....Not To Mention Deceptive and Woefully Out-of-Date
In planning a just-completed trip to Walt Disney World (a super-swell time was had by all), I turned to Frommer's as one of the two guidebooks I'd use to plot our travels.
Over the years, I've often turned to Frommer's as a reliable information source, providing a range of choices of attractions, hotels and restaurants in all price ranges. The books are usually filled with commentary written by seasoned travelers who are not hesitant to highlight the shortcomings of a destination as well as its virtues.
But in communing with The Mouse, the Frommer's Walt Disney World and Orlando 2008 came up woefully short, and highlights the need to not rely on a single guidebook for a trip. Fortunately, we had also brought the Unofficial Guide to Walt Disney World 2008, the Big Kahuna of WDW books that provided information that was not only more useful but refreshingly current.
Ironically, both books are put out by Wiley, which has a variety of travel imprints under its corporate umbrella.
But when it came to the Frommer's version, somebody isn't minding the store and lays waste to the claim that the book is "completely revised." Because it's not.
If it was, then author Laura Lea Miller wouldn't tell readers that one option to get to Orlando would be taking Delta's subsidiary, Song Airlines. Which would be difficult, given that Song ceased operating as a distinct entity in May 2006, a fact that Delta first announced in October of 2005.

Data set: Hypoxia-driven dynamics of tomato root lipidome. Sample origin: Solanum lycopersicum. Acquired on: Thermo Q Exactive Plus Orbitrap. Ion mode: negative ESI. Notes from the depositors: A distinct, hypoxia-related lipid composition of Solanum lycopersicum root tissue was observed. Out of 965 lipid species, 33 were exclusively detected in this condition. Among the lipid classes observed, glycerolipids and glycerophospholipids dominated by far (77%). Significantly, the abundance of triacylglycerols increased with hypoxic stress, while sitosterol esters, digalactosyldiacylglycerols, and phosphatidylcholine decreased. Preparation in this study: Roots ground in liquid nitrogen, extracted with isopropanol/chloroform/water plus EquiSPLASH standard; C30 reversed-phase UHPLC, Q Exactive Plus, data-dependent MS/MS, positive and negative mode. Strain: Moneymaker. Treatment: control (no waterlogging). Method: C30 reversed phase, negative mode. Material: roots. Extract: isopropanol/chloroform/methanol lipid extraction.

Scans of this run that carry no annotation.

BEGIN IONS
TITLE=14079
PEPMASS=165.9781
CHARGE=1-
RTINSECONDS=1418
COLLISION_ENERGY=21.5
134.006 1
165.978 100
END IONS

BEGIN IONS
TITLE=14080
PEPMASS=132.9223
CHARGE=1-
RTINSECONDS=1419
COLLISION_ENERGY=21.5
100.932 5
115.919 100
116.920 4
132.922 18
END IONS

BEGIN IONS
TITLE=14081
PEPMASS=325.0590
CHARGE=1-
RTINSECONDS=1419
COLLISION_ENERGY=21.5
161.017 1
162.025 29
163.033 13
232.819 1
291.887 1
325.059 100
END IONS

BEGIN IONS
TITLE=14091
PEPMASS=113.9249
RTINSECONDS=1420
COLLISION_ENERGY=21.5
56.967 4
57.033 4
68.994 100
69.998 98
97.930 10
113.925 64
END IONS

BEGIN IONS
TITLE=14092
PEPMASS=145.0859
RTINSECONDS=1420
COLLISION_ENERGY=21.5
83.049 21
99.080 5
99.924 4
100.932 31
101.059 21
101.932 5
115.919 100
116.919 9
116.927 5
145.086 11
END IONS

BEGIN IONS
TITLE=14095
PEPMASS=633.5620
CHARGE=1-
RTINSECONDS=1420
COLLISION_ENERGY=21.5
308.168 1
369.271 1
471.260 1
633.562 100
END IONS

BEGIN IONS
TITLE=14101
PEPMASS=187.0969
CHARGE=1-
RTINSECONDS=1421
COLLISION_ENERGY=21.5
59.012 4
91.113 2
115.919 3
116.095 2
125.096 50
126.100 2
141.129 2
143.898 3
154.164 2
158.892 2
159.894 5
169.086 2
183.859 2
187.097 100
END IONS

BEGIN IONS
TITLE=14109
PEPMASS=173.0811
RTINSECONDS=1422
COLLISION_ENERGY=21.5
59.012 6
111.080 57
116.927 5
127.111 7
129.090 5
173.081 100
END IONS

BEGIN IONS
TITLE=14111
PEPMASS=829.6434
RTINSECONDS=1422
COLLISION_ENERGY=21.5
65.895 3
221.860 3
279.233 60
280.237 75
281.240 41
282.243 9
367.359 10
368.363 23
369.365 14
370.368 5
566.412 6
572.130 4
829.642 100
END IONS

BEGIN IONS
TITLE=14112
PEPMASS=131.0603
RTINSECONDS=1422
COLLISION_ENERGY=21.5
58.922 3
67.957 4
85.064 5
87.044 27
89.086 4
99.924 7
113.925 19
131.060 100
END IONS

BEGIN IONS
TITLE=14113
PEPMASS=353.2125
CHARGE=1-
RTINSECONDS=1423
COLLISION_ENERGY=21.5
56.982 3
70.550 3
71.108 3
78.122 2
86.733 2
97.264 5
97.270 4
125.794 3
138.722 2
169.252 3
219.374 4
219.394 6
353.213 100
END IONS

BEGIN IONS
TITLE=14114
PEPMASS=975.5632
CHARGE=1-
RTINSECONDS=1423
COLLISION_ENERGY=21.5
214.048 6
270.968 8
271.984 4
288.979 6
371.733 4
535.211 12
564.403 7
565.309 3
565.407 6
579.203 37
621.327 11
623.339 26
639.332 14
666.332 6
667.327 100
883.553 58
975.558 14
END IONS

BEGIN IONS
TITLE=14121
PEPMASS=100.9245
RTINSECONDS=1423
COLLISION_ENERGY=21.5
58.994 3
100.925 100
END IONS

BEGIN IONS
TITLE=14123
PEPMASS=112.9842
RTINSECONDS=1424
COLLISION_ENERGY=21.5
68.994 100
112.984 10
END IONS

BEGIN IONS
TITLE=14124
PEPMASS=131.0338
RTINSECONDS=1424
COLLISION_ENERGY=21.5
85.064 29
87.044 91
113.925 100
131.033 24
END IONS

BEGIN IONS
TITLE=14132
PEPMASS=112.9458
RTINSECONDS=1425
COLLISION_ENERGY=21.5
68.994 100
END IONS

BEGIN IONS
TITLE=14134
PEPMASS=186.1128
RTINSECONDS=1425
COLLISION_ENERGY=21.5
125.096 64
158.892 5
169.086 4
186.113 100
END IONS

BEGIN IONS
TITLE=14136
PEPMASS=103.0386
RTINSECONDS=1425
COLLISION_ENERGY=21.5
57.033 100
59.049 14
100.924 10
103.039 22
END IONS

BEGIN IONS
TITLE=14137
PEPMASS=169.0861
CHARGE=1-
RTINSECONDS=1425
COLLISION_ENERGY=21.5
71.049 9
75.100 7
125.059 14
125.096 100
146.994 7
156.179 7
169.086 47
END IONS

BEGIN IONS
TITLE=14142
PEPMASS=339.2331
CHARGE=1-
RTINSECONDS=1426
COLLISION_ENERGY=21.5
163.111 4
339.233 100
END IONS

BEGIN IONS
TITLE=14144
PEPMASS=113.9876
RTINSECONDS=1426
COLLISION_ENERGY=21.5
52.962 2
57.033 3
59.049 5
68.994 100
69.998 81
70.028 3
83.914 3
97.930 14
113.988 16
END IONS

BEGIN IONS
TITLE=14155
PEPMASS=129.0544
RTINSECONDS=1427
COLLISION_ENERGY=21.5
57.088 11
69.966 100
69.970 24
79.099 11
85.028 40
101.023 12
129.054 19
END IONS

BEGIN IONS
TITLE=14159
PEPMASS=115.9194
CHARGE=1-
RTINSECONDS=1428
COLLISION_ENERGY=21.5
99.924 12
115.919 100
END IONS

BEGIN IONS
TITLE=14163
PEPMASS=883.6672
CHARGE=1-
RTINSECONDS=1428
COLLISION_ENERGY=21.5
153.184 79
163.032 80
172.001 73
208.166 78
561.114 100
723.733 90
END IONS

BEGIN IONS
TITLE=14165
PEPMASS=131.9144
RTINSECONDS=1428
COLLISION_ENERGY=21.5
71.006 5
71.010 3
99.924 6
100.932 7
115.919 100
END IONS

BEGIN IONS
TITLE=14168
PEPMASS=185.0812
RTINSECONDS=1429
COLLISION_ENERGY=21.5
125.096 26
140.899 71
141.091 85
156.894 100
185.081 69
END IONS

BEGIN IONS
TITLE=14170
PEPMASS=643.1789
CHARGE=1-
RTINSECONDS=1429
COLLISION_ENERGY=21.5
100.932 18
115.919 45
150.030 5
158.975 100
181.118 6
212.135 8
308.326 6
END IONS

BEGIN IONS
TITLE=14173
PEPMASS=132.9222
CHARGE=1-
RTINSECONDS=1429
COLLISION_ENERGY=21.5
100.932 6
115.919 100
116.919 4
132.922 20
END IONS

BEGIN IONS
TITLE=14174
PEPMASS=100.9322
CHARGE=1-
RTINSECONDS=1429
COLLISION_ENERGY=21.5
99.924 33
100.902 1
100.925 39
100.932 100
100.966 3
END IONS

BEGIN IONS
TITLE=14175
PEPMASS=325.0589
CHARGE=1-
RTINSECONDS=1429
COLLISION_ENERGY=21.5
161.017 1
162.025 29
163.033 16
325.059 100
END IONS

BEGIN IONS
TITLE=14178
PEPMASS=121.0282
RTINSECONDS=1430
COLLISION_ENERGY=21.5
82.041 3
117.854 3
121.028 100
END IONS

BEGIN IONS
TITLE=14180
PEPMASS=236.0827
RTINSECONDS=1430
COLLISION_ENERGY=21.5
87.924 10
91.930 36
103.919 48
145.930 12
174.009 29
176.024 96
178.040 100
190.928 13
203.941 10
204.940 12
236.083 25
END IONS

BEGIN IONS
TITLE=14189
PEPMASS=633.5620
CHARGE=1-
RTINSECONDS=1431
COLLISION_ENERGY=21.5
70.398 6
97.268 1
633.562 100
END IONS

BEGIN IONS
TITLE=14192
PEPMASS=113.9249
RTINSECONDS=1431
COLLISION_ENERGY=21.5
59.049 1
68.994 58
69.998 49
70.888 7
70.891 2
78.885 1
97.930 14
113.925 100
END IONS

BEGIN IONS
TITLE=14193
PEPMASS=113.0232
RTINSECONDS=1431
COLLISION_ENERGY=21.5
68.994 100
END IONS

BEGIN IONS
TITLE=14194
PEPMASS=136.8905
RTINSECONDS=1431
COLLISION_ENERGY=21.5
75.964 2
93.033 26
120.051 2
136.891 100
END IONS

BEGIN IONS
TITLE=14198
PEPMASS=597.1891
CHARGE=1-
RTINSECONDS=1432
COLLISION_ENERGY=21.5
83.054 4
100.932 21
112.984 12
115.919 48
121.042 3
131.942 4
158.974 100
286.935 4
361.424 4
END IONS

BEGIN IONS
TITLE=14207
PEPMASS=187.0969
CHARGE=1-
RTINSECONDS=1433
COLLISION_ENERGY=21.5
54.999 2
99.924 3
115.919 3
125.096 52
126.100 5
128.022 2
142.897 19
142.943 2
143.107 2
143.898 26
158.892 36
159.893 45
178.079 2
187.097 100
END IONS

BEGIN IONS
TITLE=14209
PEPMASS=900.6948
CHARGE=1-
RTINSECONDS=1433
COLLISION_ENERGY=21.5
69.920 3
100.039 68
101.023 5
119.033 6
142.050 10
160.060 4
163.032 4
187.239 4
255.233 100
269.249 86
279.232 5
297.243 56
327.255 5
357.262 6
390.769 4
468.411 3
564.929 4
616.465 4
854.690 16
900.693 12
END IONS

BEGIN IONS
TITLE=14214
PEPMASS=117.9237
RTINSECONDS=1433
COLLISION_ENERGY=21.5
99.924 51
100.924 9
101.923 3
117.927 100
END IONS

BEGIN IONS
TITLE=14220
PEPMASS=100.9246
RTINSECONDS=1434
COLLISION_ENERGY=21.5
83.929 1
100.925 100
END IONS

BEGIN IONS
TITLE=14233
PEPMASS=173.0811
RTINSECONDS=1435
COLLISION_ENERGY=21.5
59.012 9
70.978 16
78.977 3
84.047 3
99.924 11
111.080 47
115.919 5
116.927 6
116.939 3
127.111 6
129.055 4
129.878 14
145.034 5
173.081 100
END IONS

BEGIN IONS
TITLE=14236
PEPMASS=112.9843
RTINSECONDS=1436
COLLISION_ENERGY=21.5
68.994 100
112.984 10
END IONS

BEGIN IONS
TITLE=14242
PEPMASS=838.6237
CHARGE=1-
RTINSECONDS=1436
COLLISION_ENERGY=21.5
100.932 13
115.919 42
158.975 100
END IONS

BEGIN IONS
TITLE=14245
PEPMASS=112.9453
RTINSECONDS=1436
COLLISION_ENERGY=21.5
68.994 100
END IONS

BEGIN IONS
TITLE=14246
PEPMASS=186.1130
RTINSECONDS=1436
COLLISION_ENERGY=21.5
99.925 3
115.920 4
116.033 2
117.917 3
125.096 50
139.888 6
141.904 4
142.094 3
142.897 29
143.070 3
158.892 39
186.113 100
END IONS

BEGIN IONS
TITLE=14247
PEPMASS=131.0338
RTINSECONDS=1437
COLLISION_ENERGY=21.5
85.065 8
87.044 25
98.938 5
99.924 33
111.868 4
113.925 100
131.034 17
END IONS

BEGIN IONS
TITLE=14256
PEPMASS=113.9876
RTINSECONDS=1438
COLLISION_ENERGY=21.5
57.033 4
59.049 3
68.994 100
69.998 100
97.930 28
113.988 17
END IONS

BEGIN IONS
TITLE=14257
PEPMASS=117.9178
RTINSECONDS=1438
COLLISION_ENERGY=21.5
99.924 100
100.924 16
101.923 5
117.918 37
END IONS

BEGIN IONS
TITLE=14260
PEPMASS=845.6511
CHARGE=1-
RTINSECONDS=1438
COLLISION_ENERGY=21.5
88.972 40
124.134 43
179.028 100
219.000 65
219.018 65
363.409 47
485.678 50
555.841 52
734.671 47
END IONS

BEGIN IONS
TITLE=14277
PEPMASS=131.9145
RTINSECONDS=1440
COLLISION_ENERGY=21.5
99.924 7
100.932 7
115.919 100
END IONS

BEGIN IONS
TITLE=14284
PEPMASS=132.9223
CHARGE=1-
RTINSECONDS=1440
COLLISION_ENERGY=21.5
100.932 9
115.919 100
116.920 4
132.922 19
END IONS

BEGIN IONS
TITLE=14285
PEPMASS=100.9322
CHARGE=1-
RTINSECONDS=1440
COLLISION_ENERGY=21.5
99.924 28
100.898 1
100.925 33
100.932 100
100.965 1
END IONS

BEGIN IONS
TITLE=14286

The Soarin' ride at Epcot receives extremely scant mention, even though it's been open since 2005, and is one of the top attractions at WDW.
Things are even worse at the Frommer's Web site, which lists daily admission to the parks at $59.75, and parking at $8 (it's $71 and $11, respectively). And it provides links to rides and attractions that don't exist and none that those that do -- including the aforementioned "Soarin," and the best show in all of the parks --"Finding Nemo -- The Musical."
You know going in that some items in any guidebook will be dated by the time it gets to the printer, let alone bookshelves. You take that for what it's worth and plan accordingly. But there's scant evidence that Frommer and Miller have updated this guidebook in any meaningful way over the last two to three years.
The book boasts that Miller, a freelance writer whose name appears on other Frommer's Disney and Florida books, makes several trips a year to Central Florida.
The question is, where is she going once she gets there, as it sure as hell doesn't appear to be Disney World.